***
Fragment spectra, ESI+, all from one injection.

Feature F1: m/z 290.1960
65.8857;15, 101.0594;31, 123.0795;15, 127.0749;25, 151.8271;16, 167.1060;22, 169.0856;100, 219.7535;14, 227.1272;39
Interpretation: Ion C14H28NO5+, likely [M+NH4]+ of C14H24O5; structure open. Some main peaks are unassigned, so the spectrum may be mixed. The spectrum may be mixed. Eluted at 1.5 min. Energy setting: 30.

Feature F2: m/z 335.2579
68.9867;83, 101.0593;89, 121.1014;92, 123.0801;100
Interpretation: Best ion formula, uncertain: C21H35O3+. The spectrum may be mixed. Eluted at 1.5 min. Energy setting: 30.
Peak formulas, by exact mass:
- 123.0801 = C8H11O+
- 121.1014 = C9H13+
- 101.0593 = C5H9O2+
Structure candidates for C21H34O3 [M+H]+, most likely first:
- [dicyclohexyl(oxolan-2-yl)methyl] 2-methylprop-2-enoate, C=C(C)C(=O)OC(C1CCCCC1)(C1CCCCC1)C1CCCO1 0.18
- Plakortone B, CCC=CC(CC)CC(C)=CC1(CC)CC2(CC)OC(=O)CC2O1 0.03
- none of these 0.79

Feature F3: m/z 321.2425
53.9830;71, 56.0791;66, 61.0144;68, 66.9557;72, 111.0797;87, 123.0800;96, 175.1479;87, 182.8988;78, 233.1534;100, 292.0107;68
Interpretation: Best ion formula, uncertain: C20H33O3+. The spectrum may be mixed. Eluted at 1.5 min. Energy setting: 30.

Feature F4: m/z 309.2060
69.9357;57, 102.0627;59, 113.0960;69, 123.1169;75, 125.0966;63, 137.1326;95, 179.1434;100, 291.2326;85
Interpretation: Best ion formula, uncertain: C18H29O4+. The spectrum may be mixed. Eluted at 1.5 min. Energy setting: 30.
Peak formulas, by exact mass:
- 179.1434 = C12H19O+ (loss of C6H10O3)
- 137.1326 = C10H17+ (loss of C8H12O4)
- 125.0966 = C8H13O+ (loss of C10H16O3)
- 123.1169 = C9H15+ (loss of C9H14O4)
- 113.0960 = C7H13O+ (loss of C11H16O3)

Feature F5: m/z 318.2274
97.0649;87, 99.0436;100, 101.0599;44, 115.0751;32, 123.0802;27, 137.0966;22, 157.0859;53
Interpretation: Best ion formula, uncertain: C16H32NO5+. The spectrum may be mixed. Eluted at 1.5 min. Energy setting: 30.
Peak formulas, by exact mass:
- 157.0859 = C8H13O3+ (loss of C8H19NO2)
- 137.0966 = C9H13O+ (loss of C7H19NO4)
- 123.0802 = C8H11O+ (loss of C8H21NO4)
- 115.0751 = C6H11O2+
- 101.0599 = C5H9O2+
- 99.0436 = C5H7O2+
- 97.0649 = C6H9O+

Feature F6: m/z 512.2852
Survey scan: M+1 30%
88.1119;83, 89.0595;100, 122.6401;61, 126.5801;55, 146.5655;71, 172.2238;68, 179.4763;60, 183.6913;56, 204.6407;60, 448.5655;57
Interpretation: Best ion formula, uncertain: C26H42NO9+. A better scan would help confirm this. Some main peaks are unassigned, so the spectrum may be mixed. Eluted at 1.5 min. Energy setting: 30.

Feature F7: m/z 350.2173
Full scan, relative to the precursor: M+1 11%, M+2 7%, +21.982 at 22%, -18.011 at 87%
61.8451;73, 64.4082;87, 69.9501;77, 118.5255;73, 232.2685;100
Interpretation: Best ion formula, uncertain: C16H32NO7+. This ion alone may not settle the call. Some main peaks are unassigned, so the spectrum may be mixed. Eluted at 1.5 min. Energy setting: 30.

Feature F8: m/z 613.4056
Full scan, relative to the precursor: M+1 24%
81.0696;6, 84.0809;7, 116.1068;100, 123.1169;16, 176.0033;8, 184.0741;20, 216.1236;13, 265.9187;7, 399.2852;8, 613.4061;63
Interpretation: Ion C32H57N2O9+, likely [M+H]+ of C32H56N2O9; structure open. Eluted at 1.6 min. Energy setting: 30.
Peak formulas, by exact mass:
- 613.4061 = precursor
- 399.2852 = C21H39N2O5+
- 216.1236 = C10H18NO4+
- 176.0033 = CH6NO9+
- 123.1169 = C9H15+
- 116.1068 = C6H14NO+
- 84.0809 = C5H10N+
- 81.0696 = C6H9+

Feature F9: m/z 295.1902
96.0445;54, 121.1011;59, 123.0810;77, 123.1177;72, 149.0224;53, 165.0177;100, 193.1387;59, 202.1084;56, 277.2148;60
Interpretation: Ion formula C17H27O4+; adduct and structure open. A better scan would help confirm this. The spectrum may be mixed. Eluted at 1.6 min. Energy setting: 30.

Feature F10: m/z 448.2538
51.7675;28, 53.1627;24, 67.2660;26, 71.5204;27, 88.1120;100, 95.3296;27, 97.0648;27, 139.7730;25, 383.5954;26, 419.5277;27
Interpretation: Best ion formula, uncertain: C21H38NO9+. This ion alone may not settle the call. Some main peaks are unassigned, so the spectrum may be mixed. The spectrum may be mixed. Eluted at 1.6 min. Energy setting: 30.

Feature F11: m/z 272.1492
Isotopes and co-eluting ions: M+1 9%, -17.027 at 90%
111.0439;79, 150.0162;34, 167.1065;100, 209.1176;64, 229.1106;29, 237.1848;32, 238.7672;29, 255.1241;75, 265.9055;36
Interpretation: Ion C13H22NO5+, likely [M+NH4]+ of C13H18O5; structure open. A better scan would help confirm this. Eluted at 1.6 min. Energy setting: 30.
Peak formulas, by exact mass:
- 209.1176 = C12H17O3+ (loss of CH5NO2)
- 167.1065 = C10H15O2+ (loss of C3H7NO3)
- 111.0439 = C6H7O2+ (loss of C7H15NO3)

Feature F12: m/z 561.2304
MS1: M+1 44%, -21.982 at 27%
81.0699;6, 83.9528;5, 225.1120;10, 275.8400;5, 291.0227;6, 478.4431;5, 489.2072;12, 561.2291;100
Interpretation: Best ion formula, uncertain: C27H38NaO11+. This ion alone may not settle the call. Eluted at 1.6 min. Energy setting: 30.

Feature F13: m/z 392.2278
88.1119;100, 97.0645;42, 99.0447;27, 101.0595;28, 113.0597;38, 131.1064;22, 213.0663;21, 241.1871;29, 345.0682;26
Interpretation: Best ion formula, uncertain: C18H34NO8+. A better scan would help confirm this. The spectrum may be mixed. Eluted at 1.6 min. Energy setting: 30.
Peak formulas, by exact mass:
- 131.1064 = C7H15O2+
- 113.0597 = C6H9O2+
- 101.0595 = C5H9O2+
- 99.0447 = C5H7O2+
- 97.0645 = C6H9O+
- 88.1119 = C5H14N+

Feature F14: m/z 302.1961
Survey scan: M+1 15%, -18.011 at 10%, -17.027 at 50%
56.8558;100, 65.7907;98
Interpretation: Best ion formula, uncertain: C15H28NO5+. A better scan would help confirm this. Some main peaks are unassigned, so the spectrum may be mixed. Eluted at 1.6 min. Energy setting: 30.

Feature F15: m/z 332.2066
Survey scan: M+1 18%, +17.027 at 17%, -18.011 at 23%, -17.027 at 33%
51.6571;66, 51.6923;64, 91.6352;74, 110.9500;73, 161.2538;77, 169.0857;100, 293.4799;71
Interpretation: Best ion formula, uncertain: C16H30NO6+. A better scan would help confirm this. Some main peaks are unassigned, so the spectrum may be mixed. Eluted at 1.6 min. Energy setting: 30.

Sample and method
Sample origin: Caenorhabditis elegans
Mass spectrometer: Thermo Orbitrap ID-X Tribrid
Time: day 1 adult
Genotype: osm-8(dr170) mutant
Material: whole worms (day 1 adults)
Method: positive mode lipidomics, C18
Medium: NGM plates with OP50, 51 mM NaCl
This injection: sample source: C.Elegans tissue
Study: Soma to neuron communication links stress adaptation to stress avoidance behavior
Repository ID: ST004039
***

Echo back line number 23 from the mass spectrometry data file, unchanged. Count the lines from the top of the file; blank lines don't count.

- 179.1434 = C12H19O+ (loss of C6H10O3)